nuclear-news

The News That Matters about the Nuclear Industry Fukushima Chernobyl Mayak Three Mile Island Atomic Testing Radiation Isotope

Scandal-hit head of Japan’s Kansai Electric has no plans to resign

serveimage12.png
October 2, 2019
Scandal highlights corporate governance challenges
* Executives admitted taking $3 million in cash and gifts
* Official had sought support for local economy -report
By Junko Fujita
TOKYO, Oct 2 (Reuters) – The president of Japan’s Kansai Electric Power Co has no intention of resigning, he said on Wednesday, after admitting that he and 19 company employees had received payments and gifts worth 320 million yen ($3 million).
The scandal, at a time when the Japanese public’s trust in nuclear power companies is already at rock-bottom, suggests that Prime Minister Shinzo Abe’s push for better corporate governance still has a long way to go in the world’s third-largest economy.
Shigeki Iwane, who admitted last week to receiving payments, told a news conference he wanted to stay in his position and regain the public’s confidence.
“I want to fulfil my responsibilities by taking leadership in finding the cause of what happened and taking preventive measures,” Iwane told a news conference broadcast live on NHK.
Kansai Electric earlier announced that its internal investigation found that 20 executives, including Iwane, had received cash, gift certificates and business suits from Eiji Moriyama, the now deceased deputy mayor of Takahama, where the company has a nuclear power station.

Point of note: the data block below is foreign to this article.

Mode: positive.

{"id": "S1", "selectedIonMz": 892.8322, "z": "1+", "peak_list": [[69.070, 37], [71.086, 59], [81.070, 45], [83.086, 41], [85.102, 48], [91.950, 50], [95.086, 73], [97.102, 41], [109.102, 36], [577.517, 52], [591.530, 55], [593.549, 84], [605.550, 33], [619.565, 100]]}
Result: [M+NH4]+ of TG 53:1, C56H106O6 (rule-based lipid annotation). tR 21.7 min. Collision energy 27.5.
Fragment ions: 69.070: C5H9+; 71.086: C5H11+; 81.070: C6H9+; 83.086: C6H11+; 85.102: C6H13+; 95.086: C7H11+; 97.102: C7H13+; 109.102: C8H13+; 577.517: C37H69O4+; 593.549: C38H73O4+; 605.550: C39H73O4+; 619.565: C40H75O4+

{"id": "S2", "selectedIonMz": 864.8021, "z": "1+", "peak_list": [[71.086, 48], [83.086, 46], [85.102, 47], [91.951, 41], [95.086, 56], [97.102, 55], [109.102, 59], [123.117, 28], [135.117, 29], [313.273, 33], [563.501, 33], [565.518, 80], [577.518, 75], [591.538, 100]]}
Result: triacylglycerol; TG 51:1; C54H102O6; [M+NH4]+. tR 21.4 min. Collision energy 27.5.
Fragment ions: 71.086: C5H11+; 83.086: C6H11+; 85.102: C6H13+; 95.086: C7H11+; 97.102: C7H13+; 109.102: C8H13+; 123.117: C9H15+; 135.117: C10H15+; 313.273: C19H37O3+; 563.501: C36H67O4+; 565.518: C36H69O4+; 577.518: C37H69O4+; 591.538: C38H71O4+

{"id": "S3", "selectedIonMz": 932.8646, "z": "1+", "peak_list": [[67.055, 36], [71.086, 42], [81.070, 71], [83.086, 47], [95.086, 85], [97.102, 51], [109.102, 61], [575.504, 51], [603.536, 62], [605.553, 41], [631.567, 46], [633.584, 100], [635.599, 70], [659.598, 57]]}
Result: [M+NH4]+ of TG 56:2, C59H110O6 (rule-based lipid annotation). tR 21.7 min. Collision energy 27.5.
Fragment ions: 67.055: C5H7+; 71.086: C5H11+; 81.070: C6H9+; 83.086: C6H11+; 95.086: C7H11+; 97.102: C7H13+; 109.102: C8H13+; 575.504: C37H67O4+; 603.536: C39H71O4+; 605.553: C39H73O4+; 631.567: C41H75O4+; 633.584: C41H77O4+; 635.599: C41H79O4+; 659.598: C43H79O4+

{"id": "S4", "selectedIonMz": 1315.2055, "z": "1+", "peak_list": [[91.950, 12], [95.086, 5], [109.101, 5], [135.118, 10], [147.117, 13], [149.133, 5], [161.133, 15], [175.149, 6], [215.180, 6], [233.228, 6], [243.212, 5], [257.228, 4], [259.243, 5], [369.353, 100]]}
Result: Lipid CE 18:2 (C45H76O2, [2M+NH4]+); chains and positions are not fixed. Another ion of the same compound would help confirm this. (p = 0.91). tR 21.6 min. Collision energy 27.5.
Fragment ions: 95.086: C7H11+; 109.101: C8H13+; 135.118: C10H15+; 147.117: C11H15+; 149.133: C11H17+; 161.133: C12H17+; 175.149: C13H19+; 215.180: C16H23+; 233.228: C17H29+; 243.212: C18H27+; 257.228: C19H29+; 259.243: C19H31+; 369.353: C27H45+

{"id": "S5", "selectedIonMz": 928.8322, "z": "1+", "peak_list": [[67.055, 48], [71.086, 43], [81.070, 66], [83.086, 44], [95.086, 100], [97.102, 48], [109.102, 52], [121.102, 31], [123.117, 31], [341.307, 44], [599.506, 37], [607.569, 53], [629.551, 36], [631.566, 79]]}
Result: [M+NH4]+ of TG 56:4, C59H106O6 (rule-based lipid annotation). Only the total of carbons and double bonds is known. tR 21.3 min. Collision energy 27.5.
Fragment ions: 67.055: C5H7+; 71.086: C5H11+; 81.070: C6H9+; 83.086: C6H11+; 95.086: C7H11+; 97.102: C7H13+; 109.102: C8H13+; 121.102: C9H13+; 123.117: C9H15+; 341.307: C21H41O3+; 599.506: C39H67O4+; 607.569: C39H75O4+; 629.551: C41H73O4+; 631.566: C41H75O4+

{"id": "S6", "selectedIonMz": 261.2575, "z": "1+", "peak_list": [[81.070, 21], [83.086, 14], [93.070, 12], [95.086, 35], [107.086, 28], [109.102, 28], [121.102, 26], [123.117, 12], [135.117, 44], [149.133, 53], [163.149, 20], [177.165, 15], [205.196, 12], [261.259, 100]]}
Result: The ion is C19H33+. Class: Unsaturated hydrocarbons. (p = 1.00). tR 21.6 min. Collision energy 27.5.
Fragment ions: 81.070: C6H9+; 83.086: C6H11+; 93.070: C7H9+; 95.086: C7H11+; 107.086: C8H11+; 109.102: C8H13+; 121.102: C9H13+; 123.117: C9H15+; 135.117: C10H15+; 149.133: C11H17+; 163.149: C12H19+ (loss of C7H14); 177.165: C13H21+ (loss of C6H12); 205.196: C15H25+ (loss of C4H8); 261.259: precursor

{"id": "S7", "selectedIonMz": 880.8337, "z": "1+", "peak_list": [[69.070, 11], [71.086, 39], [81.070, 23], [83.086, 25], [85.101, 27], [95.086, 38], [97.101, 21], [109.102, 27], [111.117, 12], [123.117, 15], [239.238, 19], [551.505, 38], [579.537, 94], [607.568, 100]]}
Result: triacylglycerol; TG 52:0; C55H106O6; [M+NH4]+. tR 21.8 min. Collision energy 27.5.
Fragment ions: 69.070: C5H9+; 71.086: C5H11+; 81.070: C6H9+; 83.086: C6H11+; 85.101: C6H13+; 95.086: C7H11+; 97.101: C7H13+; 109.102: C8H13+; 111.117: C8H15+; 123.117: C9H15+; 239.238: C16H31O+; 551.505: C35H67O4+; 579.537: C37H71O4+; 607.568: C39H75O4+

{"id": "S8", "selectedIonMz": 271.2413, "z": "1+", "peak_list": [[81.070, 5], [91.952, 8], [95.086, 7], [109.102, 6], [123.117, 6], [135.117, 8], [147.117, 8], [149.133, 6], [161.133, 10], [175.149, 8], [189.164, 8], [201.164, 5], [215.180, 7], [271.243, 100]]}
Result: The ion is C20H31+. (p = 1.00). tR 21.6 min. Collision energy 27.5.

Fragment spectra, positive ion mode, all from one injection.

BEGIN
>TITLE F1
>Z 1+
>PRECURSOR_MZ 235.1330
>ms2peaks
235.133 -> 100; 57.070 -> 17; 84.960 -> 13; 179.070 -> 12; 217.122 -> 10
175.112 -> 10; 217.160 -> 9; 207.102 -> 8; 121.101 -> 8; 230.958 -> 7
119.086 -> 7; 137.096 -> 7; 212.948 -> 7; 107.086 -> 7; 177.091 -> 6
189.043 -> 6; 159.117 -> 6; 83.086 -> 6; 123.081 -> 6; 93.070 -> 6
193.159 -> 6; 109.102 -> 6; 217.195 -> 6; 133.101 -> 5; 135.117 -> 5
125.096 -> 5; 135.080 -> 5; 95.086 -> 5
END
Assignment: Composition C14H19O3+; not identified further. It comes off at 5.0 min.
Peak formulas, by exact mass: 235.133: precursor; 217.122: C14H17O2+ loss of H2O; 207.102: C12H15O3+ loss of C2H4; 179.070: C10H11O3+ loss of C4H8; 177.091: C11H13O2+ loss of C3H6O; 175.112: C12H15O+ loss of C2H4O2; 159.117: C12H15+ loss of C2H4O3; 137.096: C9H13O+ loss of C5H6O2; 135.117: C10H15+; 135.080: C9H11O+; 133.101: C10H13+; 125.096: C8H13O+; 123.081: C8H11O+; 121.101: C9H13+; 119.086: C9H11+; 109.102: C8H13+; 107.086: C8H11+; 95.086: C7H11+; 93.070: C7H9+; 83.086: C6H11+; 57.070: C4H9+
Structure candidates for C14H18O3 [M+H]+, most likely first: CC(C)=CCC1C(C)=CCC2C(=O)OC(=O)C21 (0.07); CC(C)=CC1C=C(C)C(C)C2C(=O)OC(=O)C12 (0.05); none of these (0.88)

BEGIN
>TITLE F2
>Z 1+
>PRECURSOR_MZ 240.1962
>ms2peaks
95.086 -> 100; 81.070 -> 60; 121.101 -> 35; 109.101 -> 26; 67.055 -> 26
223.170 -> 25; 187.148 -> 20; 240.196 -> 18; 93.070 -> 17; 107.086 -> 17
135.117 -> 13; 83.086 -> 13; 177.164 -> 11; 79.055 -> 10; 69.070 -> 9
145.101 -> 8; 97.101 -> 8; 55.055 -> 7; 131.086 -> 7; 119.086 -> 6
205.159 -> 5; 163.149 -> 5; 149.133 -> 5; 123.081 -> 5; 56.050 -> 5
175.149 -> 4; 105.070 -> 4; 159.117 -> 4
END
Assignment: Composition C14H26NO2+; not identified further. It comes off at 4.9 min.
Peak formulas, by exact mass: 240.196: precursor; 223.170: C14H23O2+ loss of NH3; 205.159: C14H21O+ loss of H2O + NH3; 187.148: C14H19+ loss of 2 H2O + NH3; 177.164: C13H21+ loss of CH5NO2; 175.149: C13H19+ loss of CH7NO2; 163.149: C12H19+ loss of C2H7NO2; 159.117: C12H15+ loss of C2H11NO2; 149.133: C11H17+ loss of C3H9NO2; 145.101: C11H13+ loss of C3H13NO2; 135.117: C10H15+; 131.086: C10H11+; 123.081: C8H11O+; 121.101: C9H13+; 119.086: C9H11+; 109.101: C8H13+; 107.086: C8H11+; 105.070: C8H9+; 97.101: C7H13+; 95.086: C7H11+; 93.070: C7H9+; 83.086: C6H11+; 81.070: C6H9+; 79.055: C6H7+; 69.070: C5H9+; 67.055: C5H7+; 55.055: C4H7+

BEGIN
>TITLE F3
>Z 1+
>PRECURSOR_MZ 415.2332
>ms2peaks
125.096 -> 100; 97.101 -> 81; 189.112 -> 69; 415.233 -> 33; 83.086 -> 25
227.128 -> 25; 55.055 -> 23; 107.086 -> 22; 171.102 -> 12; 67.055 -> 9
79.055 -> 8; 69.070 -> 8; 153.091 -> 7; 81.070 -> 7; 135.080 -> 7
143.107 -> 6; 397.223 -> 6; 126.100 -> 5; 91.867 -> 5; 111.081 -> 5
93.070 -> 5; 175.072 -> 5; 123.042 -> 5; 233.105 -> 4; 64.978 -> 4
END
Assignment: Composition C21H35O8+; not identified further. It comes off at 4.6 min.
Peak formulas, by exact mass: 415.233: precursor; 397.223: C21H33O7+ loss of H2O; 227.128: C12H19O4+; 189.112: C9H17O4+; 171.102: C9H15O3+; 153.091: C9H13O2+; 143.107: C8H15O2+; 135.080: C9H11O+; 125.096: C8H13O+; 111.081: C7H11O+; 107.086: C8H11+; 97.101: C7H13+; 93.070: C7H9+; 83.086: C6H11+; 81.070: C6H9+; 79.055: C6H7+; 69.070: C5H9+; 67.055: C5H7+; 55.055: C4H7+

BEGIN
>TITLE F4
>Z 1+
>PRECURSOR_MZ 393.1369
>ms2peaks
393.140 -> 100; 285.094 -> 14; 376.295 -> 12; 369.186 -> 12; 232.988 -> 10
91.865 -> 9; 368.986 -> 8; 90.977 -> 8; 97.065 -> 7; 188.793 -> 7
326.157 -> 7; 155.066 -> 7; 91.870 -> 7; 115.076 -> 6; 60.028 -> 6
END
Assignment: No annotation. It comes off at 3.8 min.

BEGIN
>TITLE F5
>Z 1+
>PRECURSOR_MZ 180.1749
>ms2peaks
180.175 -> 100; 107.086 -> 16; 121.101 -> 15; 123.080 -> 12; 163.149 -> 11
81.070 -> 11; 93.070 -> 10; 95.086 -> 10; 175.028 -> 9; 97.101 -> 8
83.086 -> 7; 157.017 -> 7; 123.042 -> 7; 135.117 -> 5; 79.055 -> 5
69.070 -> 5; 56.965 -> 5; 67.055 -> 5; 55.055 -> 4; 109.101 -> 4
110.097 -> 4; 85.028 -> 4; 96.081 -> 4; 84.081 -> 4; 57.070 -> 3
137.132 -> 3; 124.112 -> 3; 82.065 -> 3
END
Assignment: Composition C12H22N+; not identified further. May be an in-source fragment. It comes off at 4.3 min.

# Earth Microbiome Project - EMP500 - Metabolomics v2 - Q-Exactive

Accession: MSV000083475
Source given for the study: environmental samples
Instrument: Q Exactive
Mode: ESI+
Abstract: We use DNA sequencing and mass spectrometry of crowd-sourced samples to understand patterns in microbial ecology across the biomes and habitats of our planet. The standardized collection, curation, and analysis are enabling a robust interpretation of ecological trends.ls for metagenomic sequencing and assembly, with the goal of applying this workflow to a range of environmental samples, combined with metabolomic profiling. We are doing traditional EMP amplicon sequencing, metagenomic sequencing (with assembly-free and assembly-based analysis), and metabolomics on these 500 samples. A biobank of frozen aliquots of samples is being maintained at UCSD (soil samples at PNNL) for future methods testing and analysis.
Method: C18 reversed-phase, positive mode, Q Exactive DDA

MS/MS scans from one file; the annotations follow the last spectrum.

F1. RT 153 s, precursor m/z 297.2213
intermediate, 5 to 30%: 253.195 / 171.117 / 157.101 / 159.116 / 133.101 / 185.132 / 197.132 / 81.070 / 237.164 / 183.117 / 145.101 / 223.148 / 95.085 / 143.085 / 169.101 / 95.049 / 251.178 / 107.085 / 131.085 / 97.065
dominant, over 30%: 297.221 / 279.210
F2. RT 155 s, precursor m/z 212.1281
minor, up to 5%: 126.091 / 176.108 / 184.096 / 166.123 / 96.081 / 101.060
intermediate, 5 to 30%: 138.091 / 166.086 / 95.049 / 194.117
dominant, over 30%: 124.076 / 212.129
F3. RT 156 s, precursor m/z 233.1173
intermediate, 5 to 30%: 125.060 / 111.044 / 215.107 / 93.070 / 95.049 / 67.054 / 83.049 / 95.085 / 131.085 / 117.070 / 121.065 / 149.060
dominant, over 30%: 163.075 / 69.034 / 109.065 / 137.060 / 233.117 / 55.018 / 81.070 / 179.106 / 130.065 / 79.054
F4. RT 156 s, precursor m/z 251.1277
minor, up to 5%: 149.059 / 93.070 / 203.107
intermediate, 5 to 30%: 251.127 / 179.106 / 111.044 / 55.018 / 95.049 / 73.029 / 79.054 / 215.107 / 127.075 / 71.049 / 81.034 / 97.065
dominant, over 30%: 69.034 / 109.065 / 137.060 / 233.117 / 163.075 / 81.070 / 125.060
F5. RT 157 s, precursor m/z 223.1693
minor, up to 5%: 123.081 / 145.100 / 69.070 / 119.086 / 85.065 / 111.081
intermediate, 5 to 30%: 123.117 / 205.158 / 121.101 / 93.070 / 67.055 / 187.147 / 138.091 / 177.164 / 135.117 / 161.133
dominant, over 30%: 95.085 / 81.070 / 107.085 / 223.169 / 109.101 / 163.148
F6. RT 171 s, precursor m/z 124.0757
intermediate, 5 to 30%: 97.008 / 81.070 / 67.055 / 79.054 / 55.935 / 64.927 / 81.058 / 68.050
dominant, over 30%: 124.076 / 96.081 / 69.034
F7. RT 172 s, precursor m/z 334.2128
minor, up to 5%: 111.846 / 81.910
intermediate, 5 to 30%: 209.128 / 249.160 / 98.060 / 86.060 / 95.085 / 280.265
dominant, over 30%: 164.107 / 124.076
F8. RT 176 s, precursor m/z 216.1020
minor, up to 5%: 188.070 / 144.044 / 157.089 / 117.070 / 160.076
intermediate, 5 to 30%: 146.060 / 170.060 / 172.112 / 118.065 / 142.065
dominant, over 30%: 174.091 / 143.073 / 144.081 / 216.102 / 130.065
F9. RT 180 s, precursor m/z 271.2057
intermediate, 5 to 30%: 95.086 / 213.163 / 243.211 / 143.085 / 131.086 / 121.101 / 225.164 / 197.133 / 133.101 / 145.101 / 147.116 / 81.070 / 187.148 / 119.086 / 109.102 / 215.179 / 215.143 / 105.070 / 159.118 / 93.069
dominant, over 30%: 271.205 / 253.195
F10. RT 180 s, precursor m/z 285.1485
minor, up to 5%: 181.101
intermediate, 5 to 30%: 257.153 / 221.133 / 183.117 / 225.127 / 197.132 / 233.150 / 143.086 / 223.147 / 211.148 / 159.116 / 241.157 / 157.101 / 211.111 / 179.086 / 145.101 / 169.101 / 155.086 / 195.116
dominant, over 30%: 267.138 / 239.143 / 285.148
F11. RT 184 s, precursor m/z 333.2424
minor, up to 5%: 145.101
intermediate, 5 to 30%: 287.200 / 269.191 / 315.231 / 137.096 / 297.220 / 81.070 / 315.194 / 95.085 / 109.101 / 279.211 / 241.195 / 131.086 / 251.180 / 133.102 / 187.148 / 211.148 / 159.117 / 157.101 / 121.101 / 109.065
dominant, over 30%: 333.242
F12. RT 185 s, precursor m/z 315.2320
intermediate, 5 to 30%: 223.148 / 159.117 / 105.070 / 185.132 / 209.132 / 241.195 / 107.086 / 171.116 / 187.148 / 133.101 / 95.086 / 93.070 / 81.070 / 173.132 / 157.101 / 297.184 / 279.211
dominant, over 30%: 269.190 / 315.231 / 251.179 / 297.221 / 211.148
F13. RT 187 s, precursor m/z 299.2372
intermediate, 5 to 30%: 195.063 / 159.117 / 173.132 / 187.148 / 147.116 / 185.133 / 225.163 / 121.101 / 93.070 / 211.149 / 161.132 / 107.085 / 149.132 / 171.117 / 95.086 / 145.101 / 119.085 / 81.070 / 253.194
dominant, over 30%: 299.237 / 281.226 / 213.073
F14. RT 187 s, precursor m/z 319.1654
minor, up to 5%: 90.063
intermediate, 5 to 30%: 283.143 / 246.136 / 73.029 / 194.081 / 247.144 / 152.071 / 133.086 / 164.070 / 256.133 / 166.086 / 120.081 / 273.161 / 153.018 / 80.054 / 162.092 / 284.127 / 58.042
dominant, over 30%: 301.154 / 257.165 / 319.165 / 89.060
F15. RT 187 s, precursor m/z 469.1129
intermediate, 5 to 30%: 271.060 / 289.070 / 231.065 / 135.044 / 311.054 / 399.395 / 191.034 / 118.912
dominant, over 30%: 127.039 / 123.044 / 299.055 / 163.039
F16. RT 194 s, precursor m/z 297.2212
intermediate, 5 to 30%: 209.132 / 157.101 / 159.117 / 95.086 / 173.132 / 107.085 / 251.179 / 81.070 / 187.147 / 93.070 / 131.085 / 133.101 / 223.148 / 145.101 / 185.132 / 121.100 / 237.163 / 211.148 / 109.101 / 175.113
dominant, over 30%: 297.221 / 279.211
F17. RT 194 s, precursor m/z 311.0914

The report did not give an overall total of how much had been paid, but Iwane has previously said he and the others received 320 million yen in cash and gifts over a seven-year period.
Moriyama exerted influence over local government officials, the internal report said, and sought to influence them to support the local economy and use local businesses as suppliers.
The payments raise governance concerns because they were disclosed only after the matter was raised by the local tax bureau, said Moody’s analyst Yukiko Asanuma.
“The cash payments … add to existing negative public sentiment around nuclear power generation,” Asanuma said.

October 8, 2019 - Posted by | Japan | , , ,

No comments yet.

Leave a Reply

Fill in your details below or click an icon to log in:

WordPress.com Logo

You are commenting using your WordPress.com account. Log Out /  Change )

Google photo

You are commenting using your Google account. Log Out /  Change )

Twitter picture

You are commenting using your Twitter account. Log Out /  Change )

Facebook photo

You are commenting using your Facebook account. Log Out /  Change )

Connecting to %s

This site uses Akismet to reduce spam. Learn how your comment data is processed.

%d bloggers like this: